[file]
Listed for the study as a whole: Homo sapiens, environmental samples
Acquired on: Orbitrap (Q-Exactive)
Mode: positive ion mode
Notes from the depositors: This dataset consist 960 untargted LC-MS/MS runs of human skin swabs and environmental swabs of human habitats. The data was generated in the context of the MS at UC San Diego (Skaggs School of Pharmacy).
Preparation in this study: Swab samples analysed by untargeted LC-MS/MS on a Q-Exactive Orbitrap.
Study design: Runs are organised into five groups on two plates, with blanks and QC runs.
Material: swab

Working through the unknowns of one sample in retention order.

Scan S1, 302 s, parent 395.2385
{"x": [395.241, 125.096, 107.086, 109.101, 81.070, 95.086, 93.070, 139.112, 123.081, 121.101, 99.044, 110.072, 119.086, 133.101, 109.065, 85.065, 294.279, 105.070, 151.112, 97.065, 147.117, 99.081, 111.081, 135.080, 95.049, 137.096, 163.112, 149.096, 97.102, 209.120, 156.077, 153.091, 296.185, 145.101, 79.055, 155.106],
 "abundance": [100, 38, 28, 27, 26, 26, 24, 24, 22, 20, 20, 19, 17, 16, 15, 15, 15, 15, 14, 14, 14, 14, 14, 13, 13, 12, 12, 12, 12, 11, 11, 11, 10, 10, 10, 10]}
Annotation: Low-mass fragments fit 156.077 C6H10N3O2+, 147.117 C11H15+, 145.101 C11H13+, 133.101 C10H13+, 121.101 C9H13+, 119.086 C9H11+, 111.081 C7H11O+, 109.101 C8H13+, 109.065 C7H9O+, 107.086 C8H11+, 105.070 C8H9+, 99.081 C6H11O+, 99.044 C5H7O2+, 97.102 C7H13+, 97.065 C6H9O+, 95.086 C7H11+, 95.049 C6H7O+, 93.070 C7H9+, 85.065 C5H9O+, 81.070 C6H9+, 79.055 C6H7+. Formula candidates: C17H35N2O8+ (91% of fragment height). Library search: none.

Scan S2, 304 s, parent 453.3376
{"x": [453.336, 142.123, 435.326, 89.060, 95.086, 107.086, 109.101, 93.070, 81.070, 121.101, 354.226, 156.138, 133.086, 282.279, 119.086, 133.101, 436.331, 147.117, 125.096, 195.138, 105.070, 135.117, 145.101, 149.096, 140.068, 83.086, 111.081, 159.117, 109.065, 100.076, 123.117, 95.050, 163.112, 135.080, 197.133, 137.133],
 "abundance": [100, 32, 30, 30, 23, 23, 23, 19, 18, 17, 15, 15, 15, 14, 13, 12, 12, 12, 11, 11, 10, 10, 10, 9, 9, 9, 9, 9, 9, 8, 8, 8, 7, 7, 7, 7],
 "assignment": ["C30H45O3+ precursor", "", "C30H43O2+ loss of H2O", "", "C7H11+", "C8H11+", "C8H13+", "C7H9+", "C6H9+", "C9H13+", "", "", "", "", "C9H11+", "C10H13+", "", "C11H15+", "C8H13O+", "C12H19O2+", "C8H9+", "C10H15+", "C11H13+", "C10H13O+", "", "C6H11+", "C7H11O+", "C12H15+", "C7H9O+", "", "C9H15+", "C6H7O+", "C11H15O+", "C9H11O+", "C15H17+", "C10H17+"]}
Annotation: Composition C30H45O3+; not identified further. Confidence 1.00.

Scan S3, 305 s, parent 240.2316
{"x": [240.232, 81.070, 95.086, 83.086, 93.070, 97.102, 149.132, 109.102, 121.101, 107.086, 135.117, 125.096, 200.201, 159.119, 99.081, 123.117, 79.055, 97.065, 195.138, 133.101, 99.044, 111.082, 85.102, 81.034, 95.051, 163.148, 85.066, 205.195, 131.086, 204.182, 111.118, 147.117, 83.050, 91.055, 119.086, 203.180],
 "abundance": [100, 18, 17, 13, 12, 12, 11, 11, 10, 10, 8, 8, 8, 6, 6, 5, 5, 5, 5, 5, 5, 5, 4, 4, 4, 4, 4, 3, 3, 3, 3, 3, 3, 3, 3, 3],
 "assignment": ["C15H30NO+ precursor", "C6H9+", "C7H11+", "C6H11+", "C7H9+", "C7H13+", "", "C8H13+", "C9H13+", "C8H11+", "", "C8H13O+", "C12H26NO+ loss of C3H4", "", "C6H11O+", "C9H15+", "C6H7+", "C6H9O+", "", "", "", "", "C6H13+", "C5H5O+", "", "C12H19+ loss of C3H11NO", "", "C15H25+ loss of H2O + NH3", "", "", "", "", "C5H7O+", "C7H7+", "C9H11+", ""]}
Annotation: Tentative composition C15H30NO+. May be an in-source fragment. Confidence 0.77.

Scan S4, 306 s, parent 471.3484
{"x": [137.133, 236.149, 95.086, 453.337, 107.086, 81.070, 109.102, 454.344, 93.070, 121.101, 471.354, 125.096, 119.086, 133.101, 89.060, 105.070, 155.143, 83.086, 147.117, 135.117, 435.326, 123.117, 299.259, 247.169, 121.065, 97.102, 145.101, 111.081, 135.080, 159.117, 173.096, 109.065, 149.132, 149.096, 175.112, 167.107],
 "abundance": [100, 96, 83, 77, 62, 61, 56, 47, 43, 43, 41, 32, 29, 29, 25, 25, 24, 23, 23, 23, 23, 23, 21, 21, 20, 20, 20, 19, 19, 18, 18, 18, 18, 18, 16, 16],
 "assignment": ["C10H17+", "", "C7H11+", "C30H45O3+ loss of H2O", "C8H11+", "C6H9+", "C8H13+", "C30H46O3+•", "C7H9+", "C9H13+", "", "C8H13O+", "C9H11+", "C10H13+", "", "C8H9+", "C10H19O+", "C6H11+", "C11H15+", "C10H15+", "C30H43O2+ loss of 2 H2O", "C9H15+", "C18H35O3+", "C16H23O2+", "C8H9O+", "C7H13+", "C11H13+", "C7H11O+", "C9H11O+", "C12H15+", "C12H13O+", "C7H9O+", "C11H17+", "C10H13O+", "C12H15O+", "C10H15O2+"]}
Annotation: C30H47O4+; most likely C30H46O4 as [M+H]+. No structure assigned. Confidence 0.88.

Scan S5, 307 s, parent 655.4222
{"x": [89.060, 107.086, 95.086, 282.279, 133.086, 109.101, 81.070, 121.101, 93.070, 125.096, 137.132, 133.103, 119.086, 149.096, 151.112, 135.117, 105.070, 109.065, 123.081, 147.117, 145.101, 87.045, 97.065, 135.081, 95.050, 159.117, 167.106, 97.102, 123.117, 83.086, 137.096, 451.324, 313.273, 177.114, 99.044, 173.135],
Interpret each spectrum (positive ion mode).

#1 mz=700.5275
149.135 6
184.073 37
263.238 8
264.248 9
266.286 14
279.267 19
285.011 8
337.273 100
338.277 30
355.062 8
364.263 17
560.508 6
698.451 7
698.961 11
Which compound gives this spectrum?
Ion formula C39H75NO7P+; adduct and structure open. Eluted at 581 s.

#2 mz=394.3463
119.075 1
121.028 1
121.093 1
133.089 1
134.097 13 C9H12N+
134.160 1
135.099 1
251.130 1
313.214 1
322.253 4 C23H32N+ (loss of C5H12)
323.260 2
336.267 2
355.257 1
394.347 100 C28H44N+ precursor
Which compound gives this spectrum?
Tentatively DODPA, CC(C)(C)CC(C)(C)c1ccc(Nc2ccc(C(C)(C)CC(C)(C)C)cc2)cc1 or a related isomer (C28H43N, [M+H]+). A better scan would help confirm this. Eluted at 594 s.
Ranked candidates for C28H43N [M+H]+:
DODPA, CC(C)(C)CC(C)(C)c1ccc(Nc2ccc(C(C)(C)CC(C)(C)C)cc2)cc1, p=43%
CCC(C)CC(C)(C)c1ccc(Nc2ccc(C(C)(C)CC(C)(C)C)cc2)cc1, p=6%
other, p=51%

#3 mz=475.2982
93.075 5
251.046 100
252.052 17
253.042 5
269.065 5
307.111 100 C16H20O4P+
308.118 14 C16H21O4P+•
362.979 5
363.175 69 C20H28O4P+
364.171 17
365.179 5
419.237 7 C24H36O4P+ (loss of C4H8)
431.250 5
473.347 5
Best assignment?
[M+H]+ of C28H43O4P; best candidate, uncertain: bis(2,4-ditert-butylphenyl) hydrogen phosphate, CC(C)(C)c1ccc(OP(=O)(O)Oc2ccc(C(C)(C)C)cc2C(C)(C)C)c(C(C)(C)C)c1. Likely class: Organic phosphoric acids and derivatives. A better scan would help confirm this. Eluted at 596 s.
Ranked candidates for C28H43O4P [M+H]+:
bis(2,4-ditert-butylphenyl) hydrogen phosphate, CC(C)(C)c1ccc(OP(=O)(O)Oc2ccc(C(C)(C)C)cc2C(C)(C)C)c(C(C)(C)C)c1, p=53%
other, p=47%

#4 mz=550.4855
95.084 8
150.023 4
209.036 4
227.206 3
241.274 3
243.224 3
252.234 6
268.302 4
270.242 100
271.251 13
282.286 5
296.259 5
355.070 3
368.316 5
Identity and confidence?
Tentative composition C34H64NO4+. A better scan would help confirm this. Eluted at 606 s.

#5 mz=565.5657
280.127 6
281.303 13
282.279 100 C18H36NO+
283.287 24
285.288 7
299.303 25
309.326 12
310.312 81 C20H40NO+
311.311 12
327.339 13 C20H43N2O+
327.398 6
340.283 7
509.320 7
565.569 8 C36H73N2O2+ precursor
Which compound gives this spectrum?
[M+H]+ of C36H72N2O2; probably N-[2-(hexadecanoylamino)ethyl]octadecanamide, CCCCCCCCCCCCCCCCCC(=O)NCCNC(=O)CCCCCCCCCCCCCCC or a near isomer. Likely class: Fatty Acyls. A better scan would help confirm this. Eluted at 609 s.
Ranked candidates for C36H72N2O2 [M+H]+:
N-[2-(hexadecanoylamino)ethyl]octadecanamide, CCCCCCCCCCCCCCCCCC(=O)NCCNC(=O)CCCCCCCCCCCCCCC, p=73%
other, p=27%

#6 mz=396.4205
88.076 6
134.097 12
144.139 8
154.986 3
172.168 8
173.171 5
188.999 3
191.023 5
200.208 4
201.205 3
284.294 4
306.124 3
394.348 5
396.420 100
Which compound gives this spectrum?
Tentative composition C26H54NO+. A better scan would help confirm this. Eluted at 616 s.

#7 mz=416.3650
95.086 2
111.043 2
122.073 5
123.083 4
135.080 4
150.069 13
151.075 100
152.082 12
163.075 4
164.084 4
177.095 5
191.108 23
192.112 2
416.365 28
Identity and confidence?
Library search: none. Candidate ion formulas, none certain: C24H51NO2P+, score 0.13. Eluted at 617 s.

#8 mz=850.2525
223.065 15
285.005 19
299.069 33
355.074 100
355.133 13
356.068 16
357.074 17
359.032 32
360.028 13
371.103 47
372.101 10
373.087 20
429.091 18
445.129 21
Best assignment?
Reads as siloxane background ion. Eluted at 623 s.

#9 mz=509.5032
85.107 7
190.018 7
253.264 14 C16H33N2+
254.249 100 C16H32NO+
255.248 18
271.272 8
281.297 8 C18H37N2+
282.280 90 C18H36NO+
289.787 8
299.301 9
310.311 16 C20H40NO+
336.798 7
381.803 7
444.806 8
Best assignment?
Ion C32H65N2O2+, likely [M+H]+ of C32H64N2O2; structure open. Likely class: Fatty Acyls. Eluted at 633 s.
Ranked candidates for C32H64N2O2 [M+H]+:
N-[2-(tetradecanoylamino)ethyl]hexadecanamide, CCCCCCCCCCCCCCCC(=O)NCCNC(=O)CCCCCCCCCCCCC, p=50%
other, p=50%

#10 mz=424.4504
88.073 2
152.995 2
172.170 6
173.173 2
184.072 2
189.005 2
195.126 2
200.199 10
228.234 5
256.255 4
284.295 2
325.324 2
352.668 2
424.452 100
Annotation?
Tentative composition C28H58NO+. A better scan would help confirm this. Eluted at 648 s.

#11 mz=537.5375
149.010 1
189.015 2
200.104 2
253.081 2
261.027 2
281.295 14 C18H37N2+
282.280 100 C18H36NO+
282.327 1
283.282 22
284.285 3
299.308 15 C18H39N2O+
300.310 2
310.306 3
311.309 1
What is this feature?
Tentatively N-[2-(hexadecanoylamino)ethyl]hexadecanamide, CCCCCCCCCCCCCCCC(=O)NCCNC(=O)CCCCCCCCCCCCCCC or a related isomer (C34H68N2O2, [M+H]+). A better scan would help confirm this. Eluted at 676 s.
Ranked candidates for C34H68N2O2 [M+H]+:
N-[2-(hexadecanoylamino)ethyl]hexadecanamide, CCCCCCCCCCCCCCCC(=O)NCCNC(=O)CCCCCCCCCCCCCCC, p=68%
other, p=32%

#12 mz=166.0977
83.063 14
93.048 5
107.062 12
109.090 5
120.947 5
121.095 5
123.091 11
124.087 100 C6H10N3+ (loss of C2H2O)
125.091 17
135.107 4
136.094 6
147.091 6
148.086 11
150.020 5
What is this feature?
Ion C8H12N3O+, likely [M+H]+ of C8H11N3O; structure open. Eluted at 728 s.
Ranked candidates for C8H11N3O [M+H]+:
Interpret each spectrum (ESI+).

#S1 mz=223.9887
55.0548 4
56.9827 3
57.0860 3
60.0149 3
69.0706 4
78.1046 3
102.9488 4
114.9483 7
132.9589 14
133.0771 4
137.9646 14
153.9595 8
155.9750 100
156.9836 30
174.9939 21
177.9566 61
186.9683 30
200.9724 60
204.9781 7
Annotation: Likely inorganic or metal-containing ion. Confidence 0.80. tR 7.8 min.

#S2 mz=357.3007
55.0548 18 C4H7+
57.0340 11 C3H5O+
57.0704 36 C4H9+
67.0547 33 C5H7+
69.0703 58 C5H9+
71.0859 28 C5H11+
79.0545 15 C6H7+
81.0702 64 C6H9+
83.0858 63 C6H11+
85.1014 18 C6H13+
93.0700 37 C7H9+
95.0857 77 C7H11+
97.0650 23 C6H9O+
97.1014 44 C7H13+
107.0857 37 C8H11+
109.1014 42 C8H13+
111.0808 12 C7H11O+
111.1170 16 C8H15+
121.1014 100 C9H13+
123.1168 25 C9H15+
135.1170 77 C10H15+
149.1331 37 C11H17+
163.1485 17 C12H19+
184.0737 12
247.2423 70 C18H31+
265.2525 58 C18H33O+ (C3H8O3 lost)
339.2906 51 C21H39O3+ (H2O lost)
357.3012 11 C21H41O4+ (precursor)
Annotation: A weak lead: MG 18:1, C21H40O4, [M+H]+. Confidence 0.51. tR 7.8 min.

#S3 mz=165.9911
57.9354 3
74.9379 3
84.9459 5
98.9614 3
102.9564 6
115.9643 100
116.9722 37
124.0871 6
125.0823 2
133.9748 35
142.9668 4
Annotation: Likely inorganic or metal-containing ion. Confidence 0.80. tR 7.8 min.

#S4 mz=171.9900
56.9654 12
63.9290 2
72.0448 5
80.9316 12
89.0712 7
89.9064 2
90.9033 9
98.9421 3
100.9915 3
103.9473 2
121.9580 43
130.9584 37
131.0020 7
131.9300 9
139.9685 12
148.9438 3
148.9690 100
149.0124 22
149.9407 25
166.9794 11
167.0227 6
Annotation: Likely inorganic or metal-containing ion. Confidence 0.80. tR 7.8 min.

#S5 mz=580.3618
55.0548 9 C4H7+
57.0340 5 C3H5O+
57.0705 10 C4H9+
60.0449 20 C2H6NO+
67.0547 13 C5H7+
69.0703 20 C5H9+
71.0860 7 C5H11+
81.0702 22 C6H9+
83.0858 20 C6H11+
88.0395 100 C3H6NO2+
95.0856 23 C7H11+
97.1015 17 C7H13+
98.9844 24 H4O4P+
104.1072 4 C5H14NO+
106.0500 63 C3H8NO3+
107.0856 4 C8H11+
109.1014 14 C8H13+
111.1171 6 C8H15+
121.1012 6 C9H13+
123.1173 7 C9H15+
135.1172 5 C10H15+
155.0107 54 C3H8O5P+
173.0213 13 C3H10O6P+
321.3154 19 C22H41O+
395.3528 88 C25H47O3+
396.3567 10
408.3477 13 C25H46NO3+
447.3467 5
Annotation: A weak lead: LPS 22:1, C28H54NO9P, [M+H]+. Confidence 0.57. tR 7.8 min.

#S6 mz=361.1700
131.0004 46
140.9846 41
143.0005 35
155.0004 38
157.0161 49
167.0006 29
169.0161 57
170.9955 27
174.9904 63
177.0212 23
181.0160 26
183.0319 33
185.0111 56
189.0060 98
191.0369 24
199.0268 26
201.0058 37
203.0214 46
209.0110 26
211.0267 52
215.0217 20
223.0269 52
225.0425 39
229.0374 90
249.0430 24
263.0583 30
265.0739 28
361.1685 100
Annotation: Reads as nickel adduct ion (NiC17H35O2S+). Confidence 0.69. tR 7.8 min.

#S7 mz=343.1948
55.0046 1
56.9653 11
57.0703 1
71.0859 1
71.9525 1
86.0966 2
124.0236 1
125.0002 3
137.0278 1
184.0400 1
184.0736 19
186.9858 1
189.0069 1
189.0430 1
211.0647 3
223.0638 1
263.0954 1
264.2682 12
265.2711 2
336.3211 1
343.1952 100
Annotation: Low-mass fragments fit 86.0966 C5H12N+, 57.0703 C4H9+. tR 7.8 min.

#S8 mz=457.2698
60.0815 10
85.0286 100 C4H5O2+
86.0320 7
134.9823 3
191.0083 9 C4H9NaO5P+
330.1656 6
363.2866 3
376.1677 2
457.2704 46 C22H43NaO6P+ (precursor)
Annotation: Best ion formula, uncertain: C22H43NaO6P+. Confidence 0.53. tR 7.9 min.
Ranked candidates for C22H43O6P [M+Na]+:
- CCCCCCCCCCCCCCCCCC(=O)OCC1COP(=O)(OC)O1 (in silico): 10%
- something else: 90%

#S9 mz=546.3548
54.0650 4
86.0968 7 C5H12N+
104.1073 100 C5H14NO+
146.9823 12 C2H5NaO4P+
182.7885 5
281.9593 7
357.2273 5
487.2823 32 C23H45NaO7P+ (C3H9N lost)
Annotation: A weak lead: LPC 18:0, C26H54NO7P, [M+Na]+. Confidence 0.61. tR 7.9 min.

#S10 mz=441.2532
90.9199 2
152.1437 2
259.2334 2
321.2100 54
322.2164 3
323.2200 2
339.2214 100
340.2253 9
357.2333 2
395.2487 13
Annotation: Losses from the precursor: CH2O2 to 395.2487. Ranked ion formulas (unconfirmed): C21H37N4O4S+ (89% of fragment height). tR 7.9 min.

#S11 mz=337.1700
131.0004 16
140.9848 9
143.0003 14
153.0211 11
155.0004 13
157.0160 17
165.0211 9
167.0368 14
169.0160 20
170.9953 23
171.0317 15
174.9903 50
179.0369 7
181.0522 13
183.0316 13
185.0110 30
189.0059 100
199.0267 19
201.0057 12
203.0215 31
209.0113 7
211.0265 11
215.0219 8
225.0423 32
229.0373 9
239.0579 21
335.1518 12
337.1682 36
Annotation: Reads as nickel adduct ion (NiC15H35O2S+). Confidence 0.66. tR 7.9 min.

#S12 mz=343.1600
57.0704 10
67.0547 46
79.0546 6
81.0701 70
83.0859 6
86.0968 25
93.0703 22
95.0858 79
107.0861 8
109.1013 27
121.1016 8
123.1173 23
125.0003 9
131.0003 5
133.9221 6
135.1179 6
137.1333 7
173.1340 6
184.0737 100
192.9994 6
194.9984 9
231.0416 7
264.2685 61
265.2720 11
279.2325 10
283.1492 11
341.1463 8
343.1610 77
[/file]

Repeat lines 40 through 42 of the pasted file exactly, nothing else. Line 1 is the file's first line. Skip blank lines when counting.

338.277 30
355.062 8
364.263 17